I mention the heart literally and figuratively as a metaphor. The heart is the central organ in the body – lets just talk about human beings – that is consistently circulating oxygen, nutrients and carrying away wastes throughout the body. The heart pumping station, is also by its nature generating an electromagnetic field which is larger than that produced by the brain. The heart also has a complex system of neurons, cells that are consistently transmitting information to the rest of the body. When the heart is in synch in the individual with feelings of joy and love, this invisible field expands. When an individual is more channeled into negative emotions of fear and anger, this field constricts.
Every Small Gesture Has Significance
The perception of the heart has everything to do with the health of all of the other organs of our body, of individual health in general, of the health of societies, permeating into healthy relationships with other organisms and with the health of the earth, which is an organism just as we are.
The heart is also metaphorically an organ of connection with others. Besides wonder, exuberance, joy and gratitude that a person can feel within him or herself, the words love, compassion and empathy typically imply a connection with another.
And as we begin to take tiny actions that follow the logic of the heart – which knows that each act is significant – the logic of the mind of the older world begins to be replaced. This power of repetition which can physically build muscles, is what occurs mentally, neurologically. Each time you think differently, you are rewiring your brain. This concept called Neuroplasticity has to do with the brain’s ability to reorganize itself by forming new neural connections throughout life. This rewiring allows the neurons (nerve cells) in the brain to compensate for injury and disease and to adjust their activities in response to new situations or to changes in their environment.
My introduction into the wisdom of the heart probably began through readings of Deepak Chopra. A physician and author, meditation guide and founder of the Chopra Center; who introduced this awareness that has been understood for Millenia in various Eastern spiritual traditions, of the effectiveness of meditation and this connection to the vast unknown dimension of energy. Chopra has teamed more recently with Oprah Winfrey to bring this domain of the spirit, of tapping into the hidden world of energy through stillness and meditation.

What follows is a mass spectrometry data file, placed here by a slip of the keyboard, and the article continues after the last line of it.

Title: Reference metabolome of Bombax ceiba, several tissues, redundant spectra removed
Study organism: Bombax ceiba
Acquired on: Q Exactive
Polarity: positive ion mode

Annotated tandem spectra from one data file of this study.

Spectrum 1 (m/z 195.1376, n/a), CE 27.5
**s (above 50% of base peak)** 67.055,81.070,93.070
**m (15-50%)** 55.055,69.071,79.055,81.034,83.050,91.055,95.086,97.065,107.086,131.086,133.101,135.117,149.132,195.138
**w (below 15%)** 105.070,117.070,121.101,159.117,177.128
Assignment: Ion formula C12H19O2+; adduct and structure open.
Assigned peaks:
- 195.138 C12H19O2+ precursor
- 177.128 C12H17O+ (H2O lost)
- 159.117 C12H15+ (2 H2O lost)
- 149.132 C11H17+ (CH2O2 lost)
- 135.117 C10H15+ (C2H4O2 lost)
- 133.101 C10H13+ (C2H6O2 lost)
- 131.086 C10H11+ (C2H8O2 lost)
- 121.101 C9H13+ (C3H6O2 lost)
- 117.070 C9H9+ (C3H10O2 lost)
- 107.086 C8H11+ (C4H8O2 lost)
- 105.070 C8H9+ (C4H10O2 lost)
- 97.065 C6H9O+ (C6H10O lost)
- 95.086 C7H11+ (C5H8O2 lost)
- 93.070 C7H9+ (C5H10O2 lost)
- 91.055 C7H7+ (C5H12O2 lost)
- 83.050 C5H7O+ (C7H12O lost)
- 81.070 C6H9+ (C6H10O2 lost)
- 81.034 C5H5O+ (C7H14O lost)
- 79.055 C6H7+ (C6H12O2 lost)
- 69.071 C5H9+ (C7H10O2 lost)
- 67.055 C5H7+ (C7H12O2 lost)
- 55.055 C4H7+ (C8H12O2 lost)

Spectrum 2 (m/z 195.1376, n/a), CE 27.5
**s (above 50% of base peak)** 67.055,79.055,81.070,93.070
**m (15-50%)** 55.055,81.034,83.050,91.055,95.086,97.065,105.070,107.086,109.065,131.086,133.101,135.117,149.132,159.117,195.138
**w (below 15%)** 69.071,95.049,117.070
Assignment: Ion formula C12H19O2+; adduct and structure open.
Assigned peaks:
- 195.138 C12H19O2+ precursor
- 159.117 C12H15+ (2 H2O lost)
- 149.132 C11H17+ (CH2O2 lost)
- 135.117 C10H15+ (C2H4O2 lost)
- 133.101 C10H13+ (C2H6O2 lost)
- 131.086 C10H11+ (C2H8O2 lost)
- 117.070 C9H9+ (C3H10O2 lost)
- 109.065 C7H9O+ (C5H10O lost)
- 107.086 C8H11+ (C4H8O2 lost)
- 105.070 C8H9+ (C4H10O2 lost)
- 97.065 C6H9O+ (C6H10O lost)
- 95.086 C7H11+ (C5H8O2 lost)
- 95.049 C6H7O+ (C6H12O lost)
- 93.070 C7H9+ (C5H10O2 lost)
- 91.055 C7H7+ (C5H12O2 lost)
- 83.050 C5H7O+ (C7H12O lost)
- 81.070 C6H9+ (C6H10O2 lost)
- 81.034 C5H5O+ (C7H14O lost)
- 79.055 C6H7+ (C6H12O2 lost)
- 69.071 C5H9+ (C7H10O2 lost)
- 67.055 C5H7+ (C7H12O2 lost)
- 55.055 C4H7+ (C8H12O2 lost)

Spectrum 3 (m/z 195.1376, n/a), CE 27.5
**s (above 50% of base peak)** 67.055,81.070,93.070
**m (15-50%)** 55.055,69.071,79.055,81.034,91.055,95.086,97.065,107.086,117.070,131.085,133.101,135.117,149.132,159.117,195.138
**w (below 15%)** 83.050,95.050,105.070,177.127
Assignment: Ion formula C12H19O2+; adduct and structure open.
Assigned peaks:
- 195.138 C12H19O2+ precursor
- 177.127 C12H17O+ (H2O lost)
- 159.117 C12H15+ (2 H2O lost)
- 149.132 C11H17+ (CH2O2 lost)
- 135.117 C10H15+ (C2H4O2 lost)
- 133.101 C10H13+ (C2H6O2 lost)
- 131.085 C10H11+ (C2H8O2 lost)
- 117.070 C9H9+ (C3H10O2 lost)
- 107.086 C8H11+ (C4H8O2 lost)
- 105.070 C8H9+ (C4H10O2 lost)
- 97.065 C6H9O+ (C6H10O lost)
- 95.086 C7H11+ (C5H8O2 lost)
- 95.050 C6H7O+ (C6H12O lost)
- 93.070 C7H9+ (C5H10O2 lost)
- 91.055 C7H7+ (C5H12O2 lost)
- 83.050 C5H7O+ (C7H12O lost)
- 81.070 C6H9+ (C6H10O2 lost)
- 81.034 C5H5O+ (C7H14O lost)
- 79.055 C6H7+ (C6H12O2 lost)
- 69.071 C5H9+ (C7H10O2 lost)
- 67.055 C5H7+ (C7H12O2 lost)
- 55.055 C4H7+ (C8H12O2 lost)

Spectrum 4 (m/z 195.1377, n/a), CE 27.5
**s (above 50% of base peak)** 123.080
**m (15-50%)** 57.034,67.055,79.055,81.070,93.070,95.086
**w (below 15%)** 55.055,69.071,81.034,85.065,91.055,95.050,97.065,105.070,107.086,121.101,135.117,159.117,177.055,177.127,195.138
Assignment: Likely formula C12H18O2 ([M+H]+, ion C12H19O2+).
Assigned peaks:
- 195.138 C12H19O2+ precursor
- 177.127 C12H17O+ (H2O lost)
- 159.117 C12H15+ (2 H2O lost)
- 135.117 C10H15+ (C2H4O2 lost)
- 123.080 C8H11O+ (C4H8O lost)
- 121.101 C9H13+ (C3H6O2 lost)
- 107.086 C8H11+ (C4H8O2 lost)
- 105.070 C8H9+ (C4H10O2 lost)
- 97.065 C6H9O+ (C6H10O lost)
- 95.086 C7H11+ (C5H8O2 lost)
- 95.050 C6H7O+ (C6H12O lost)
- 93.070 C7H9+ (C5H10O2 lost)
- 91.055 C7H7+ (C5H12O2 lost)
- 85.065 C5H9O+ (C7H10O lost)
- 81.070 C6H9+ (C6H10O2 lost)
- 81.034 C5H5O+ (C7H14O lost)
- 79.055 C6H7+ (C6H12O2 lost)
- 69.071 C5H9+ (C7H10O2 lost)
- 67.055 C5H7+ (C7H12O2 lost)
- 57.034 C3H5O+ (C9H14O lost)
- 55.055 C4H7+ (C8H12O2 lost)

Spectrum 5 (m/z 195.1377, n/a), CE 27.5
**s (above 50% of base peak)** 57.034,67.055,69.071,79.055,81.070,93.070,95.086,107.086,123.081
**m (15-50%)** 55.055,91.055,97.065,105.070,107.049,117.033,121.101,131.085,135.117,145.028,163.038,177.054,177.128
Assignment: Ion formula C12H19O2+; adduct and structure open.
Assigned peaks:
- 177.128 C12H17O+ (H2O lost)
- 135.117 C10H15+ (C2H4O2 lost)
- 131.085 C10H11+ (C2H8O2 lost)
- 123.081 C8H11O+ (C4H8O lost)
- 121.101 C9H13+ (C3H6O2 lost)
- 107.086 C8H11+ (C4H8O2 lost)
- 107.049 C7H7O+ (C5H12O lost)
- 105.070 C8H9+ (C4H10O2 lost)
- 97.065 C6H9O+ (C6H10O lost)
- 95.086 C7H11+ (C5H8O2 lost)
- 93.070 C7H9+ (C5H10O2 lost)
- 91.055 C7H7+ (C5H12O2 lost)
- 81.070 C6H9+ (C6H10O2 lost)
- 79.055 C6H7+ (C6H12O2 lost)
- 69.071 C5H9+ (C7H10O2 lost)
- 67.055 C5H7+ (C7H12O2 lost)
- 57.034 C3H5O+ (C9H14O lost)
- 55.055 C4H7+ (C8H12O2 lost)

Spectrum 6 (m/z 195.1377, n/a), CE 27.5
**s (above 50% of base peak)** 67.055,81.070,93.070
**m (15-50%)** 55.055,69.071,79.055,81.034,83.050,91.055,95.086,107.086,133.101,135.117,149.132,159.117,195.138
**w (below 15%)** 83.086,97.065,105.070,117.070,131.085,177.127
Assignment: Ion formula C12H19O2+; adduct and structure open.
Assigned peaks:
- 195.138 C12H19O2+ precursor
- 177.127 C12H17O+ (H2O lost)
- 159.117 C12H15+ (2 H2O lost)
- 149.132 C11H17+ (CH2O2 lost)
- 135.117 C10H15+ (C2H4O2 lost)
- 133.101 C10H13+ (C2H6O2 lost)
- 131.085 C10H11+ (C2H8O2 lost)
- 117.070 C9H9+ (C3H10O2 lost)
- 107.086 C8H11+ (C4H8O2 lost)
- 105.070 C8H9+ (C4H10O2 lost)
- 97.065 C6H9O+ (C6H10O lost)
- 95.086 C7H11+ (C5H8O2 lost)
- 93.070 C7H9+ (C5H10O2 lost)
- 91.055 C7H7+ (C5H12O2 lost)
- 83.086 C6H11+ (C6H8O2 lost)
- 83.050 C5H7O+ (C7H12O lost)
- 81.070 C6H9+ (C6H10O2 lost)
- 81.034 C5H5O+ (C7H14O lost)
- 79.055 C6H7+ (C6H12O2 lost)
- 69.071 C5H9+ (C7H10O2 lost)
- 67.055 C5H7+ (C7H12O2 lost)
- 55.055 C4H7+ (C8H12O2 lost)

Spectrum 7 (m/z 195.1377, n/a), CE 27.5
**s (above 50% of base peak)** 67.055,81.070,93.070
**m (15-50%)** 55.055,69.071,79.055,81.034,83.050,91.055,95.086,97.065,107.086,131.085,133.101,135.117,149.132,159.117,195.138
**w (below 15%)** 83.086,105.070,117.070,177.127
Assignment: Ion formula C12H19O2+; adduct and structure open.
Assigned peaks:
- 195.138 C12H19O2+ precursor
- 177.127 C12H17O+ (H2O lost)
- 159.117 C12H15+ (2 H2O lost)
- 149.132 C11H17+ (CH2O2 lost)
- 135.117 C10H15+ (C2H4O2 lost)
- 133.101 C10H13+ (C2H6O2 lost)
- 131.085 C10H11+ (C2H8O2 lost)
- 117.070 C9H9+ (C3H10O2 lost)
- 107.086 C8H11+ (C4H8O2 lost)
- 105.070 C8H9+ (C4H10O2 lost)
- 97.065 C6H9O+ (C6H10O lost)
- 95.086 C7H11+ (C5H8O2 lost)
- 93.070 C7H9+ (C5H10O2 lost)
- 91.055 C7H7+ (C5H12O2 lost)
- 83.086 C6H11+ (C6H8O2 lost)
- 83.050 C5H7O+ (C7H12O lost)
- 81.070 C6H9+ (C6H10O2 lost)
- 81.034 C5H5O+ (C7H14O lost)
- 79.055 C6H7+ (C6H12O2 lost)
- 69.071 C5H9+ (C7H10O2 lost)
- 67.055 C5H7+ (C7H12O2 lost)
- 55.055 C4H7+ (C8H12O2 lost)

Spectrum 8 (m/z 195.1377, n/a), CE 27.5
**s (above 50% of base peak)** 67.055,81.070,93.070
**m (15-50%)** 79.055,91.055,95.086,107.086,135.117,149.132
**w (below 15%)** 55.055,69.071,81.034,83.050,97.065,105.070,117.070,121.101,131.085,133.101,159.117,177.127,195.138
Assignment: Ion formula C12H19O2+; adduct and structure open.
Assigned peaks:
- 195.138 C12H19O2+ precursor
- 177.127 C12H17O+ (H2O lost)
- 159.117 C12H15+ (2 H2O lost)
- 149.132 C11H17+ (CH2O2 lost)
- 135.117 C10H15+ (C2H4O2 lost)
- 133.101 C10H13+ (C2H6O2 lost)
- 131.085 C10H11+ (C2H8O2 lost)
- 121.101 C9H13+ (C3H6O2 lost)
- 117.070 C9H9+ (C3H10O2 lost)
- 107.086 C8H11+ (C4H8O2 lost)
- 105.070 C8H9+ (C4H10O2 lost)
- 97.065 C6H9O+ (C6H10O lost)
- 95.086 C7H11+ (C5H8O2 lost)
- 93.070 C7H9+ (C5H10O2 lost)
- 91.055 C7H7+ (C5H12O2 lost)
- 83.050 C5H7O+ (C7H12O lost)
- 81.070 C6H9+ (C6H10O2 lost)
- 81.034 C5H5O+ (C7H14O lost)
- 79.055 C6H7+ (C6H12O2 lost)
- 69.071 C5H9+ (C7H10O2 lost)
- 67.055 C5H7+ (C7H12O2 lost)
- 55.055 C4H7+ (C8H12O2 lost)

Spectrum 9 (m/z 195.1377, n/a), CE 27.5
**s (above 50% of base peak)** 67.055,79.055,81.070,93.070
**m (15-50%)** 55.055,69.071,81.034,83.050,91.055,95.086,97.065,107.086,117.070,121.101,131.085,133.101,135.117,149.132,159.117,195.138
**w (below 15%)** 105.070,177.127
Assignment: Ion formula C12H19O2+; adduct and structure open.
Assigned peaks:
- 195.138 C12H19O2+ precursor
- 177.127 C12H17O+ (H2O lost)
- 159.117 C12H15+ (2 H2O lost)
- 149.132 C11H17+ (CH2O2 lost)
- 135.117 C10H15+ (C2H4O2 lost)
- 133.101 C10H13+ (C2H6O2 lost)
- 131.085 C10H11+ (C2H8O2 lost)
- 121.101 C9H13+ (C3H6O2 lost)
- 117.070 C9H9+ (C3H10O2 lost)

I then was introduced to the practice of ‘Heart Rhythm meditation’ which purports a harmonious and healing relationship within oneself and the universe beyond, through simply aligning the rhythm of one’s breathing to the rhythm of one’s heart beat. It is a practice introduced to the West by a Sufi Hazrat inayat Khan who descended from Pashtuns, an ethnic group originally from Afghanistan and Pakistan. This meditation practice was brought to me by a certified AMA physician who understands the multidimensional healing that this practice provides – from reducing stress, to lowering blood pressure, creating a more harmonious heart rate and allowing oneself to access in this stillness, the domain of energy that stretches way beyond the physical heart and body.
It was in this meditative state that I posed questions regarding what I can do of service, which sent me through a leap of faith to Paris during the COP21 Climate talks to the Place to B, an integration of lectures, workshops, panel discussions and barrage of information sharing, attended by 600 people from 40 countries. This sharing of information about climate change and sustainable alternatives took place simultaneously with the COP21 Climate Talks. The Place to B: Place to Brief was conceived of and founded by the journalist and author Anne-Sophie Novel and the director of production Nicolas Bienvenue. They were surrounded by a team of people who coordinated the continuous flurry of learning events and entertainment, with a tremendous group of visiting presenters, entrepreneurs and activists who each delivered their scintillating information and testimonies of successes and inspirational savvy from all corners of the world. 600 people representing 40 countries arrived in Paris to participate in what the Place to B/Place to Brief offered; alternative media, a collective with presentations, speakers and workshops, panel discussions and music and yoga and meditation workshops all happening at one central location throughout the two week duration of the Climate Talks.